Oils we use
Although olive oil is the predominant oil used in households around the world, it is not always the best choice for cooking. Olive oil does not lend itself well for higher temperature cooking. In fact when it’s heated above 350 °F (177 °C), the unrefined particles within the oil get burned. This leads to deteriorated taste and even toxicity. Olive oil, especially extra virgin, is an industry standard for a good fat choice, but alternative varieties such as Grape seed, avocado, nut, coconut and even pumpkinseed oil, are also being touted for their health properties. However, there are several fabulous alternative oils available. Alternative oils offer benefits ranging from high antioxidant levels, cholesterol-lowering properties, ample vitamins and omega-3 and/or omega-6 essential fatty acids, which help decrease inflammatory conditions such as heart disease among other substantial benefits.
Here are some other choices that I like to use in my dishes in order of my favorites. You’ll find my favorite oils and places to find them in the ingredient section.
Coconut oil: Coconut oil is very heat stable so it makes an excellent cooking and frying oil. It has a smoke point of about 360°F (180°C). Because of its stability it is slow to oxidize and thus resistant to rancidity, lasting up to two years due to high saturated fat content.
Grape seed oil: High in antioxidants, possesses cholesterol-lowering properties and has a 485 degree F. smoke point. almost twice that of olive oil. The high smoke point ensures that no negative flavors will be introduced to foods when searing or sautéing.
Olive Oil: There are different ones. The lighter the oil the better it will be for sautéing and cooking. The thicker and darker, the better for salads and dipping.
Sesame oil: Light sesame oil has a high smoke point, and is suitable for deep-frying, while heavy (dark) sesame oil (from roasted sesame seeds) has a slightly lower smoke point is unsuitable for deep-frying, instead it can be used for stir-frying of meats or vegetables; making of omelets. Most in Asia used Roasted Sesame Oil for seasoning, particularly in East Asian cuisine.
Avocado oil: It has a 500 degree F. smoke point and is high in monounsaturated fat, which raises the level of HDL, the good cholesterol and lowers LDL, the bad cholesterol.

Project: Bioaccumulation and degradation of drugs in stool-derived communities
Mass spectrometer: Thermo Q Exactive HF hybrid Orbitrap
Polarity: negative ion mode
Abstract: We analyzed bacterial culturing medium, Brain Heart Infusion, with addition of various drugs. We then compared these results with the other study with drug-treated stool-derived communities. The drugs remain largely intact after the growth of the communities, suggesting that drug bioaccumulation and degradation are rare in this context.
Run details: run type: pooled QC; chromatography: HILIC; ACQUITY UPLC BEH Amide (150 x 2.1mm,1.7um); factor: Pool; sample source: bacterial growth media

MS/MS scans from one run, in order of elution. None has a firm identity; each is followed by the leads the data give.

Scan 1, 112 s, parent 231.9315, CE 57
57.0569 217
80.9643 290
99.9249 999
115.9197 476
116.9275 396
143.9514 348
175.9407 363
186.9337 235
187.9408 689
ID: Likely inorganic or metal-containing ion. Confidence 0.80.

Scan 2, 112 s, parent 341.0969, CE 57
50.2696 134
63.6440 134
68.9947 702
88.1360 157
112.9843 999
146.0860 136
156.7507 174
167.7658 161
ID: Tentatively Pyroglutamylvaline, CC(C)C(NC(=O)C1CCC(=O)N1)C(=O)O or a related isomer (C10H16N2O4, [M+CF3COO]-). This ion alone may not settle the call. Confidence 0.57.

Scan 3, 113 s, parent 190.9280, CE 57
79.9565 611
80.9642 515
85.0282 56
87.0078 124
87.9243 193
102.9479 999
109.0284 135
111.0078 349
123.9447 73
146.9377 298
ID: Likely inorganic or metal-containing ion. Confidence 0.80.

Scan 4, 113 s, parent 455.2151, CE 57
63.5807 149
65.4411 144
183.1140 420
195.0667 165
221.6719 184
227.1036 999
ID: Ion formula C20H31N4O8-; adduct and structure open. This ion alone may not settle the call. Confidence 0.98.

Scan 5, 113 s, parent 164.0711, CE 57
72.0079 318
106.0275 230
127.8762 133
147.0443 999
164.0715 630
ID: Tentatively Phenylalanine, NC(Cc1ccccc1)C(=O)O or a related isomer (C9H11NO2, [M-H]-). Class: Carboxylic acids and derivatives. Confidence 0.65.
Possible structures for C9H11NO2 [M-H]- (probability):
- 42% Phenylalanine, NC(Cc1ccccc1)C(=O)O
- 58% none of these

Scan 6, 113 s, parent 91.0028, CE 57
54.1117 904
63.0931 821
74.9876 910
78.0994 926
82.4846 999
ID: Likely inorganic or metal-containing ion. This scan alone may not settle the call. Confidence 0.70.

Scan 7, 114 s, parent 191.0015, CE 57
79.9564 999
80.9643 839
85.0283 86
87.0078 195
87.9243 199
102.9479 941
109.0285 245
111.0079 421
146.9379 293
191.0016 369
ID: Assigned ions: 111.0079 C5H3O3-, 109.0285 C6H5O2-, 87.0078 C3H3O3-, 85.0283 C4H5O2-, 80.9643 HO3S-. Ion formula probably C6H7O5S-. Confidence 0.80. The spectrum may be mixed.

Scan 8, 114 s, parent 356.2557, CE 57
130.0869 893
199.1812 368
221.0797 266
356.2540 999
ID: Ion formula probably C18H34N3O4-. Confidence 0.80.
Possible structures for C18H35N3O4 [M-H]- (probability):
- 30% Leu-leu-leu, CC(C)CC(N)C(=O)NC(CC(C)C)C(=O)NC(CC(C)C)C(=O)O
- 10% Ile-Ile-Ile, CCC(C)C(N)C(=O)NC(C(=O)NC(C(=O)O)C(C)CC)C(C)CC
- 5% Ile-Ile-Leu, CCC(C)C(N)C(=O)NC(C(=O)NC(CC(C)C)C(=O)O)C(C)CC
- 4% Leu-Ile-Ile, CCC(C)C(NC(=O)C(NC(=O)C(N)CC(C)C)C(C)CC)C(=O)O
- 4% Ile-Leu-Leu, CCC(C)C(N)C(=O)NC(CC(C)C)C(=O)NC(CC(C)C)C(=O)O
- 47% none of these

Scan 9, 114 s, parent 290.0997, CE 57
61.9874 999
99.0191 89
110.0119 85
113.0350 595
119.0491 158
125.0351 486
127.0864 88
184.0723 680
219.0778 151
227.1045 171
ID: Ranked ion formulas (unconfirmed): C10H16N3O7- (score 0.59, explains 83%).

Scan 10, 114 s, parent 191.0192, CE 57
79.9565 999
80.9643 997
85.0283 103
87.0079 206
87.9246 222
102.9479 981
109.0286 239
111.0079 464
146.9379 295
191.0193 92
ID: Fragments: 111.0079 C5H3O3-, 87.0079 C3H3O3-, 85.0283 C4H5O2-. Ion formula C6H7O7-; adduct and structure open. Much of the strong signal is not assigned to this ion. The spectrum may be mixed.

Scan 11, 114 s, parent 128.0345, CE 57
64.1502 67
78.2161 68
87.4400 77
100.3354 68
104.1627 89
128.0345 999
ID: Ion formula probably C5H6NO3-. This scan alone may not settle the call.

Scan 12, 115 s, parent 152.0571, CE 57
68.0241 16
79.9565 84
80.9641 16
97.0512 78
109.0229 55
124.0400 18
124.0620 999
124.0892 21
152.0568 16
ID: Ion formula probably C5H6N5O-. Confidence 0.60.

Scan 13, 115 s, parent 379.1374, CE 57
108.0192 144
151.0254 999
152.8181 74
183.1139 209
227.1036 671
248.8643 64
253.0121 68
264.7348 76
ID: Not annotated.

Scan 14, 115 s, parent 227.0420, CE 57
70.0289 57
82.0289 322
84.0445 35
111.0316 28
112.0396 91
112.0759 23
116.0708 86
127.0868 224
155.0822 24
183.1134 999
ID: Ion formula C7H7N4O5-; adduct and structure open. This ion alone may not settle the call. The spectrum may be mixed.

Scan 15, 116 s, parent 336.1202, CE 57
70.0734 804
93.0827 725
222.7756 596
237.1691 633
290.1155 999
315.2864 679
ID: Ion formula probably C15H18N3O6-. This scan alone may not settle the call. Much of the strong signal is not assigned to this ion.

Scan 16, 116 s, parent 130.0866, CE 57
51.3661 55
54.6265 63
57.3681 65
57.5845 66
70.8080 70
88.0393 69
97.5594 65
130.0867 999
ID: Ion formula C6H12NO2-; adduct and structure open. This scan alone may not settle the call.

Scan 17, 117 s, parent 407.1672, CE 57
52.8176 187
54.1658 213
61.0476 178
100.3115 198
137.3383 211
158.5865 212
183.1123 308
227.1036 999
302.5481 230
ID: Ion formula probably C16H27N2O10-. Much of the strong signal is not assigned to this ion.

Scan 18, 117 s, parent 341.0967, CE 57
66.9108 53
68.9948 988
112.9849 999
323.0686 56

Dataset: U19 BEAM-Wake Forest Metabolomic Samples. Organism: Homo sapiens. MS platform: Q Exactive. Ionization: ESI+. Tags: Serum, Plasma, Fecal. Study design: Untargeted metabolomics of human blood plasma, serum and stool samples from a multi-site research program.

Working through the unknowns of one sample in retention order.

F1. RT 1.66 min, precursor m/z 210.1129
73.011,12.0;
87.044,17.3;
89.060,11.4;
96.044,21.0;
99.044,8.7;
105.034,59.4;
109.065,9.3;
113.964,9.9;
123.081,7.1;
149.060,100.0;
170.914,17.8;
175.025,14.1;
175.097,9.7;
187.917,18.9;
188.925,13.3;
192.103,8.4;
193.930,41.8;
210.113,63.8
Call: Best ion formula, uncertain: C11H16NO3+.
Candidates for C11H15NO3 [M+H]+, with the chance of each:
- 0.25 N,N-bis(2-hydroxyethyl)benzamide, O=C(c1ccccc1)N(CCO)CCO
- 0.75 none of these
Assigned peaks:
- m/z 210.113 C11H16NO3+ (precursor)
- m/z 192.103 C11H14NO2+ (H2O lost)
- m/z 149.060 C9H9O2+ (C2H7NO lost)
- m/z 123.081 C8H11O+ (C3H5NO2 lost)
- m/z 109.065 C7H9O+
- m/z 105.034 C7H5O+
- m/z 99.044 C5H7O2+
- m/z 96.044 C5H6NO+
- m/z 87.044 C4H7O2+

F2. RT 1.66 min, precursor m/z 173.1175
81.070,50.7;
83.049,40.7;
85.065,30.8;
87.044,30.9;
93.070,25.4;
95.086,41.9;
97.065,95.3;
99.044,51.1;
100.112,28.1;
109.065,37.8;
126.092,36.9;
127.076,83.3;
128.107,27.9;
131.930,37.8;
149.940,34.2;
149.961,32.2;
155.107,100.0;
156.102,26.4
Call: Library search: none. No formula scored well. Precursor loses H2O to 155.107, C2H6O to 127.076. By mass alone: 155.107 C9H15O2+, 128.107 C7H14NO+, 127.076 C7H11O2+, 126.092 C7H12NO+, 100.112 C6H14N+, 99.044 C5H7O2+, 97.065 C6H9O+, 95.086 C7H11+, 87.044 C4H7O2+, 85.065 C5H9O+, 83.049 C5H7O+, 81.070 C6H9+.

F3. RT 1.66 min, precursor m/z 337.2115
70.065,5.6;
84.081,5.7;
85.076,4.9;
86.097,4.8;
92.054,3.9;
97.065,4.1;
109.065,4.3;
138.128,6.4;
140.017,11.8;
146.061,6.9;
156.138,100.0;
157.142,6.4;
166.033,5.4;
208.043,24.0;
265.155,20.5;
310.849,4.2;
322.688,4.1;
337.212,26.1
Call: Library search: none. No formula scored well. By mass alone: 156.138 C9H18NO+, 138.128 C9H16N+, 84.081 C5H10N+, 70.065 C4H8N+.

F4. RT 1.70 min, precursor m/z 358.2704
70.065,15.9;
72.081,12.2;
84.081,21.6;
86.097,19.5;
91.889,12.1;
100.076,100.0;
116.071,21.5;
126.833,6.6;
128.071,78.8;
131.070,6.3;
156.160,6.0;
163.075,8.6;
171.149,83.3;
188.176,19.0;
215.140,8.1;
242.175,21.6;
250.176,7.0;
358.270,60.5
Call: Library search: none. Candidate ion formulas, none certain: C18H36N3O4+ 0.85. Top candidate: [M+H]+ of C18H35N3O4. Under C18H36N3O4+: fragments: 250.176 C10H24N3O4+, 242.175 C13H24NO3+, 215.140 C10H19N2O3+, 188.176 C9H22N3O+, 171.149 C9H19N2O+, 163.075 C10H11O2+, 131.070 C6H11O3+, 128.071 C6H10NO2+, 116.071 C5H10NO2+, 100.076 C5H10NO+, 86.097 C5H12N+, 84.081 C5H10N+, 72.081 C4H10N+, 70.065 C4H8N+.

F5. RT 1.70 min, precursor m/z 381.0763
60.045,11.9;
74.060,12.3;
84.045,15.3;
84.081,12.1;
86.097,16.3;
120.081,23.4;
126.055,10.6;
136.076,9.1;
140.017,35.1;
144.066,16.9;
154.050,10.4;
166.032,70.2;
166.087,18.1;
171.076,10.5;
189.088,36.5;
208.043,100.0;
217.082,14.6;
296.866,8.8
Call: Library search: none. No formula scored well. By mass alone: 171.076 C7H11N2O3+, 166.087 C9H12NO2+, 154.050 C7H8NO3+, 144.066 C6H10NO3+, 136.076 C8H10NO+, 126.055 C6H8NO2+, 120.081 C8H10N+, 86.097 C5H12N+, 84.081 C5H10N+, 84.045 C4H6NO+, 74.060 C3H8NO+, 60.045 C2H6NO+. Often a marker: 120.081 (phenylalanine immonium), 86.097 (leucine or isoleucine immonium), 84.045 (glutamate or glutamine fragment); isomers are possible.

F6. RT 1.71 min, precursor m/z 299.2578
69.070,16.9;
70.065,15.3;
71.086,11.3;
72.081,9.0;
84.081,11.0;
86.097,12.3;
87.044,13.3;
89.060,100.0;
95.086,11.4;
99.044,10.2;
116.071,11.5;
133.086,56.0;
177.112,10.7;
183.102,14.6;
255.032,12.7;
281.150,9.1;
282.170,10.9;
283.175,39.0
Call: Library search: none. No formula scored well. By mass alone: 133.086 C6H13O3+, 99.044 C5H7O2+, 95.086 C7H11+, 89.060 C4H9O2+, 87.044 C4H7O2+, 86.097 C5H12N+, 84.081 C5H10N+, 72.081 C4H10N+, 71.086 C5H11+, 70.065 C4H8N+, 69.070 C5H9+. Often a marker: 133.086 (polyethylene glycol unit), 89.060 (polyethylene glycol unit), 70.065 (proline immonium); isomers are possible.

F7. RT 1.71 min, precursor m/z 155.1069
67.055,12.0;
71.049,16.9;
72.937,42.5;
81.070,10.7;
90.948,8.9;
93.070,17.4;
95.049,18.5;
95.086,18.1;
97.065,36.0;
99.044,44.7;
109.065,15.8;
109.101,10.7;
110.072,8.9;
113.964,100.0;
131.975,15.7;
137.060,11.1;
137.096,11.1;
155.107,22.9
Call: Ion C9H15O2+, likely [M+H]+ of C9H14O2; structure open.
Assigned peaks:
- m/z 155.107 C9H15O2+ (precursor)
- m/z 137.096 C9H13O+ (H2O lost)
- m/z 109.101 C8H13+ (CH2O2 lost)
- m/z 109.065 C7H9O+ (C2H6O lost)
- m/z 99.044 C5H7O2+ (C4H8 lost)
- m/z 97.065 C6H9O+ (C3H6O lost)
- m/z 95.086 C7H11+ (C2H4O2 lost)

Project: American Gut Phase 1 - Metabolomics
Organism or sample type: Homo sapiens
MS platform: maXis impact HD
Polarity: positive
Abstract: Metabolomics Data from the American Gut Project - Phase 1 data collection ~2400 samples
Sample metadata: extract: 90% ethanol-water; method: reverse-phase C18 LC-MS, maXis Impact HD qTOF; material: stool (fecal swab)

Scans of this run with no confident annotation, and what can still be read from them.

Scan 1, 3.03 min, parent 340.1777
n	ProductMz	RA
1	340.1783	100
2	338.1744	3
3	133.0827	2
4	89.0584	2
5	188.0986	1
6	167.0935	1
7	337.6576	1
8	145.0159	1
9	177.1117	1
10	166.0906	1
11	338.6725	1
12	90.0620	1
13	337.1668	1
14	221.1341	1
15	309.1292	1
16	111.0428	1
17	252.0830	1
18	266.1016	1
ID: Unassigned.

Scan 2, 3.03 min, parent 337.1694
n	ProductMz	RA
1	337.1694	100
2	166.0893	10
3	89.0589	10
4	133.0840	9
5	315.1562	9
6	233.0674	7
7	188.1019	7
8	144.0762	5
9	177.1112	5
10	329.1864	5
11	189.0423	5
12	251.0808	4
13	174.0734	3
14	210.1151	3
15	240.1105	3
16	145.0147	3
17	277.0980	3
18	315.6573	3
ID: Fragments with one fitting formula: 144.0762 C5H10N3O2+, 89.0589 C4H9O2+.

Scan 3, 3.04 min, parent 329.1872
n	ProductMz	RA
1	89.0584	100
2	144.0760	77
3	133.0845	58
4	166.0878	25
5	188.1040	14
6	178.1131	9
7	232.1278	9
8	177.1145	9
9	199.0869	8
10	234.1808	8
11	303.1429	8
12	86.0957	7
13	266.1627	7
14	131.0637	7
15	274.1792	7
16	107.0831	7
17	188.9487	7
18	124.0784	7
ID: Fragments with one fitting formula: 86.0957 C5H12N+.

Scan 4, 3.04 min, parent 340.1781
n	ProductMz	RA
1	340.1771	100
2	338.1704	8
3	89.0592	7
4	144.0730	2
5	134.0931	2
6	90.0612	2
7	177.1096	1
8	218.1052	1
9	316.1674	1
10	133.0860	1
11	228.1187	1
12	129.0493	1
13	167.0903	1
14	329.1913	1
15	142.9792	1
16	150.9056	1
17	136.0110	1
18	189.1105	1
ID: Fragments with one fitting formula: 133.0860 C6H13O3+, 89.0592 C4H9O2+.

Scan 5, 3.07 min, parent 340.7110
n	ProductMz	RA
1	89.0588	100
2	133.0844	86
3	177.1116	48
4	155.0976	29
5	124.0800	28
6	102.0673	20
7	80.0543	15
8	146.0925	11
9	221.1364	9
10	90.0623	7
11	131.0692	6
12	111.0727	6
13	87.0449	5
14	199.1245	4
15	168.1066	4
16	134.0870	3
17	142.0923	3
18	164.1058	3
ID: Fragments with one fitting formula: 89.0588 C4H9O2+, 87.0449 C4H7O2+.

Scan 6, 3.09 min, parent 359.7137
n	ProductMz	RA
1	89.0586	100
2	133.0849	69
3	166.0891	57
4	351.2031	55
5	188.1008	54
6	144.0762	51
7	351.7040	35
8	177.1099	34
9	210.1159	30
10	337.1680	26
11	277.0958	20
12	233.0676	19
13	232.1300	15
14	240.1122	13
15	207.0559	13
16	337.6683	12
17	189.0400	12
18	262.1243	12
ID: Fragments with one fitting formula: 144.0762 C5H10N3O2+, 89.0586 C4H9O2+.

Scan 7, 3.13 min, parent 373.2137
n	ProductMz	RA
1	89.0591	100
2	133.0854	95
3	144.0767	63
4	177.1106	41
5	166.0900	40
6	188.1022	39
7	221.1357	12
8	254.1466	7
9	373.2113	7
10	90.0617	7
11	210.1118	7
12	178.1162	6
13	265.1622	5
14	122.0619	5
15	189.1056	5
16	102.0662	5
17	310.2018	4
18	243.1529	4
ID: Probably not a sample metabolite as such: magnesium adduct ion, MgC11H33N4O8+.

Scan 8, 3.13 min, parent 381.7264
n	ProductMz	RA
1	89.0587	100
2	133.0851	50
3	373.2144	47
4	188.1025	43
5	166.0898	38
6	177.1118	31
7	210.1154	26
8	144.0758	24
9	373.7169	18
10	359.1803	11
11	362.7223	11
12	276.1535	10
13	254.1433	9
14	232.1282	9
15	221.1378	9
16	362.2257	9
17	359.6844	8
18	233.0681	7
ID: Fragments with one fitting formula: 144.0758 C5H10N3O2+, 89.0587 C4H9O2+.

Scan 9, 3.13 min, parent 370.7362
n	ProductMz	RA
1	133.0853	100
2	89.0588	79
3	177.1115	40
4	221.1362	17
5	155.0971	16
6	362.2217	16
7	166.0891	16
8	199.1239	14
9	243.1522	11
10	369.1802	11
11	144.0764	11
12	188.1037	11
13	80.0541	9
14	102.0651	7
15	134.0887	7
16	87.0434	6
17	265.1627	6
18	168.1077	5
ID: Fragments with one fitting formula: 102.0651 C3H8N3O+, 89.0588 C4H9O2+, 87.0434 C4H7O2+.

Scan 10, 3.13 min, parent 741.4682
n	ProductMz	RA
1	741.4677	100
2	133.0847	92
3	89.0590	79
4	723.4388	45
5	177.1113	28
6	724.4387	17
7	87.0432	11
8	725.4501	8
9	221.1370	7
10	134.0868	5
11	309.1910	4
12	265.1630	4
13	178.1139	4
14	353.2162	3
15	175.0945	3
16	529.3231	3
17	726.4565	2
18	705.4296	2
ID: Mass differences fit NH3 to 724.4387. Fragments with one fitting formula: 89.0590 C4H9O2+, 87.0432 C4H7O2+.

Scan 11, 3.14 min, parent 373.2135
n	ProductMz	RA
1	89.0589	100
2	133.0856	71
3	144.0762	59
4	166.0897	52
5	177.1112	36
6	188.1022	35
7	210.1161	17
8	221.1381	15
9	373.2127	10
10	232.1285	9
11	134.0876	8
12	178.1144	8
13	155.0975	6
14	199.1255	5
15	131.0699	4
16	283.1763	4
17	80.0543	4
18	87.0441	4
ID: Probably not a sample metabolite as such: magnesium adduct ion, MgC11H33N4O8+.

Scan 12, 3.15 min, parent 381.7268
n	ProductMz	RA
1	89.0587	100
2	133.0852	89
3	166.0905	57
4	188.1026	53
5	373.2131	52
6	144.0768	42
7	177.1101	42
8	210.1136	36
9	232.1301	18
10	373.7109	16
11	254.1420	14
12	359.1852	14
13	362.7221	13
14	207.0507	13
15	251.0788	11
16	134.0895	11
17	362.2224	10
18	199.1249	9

Tea seed oil: (be careful not to confuse it with the inedible Tea tree oil): It is cold-pressed, and is also known as camellia oil. It has a high smoke point of 485 degrees F., and has excellent storage qualities. Tea seed oil is used in salad dressings, dips, marinades and sauces, for sautéing, stir frying and frying.
Pumpkin seed oil: This is my favorite finishing oil. I grew up with this oil in Austria. It comes from one of the nine regions of Austria called Steiermark and has the name green gold. This oil goes a long way – one tbsp is ample for a big bowl of salad. The oil is high in zinc, vitamins A, B, C, D, E and Omega-3s and Omega-6s. It is most delicious on salads, condiments, ice cream and other deserts. (Note: if you get this oil on your clothes, DO NOT wash or spot treat the stain, just take the fabric and lay it out in the sun and the spot will disappear. If you don’t do that, you will never get rid of the stain).
Hazelnut oil: It is lighter and fruitier, as well as higher in monounsaturated fat than walnut oil. It is excellent drizzled on grilled fish or salads.
Walnut oil: It is rich in Omega-3s. It is not used for high-heat cooking, and it is a popular component for salad dressings and to add a nutty flavor to a finished dish. Best if used sparingly.
Pistachio oil: It is usually more expensive than other nut oils, has an intense nut flavor and a distinct emerald green color. Pistachio oil is high in Vitamin E and is used as table oil only.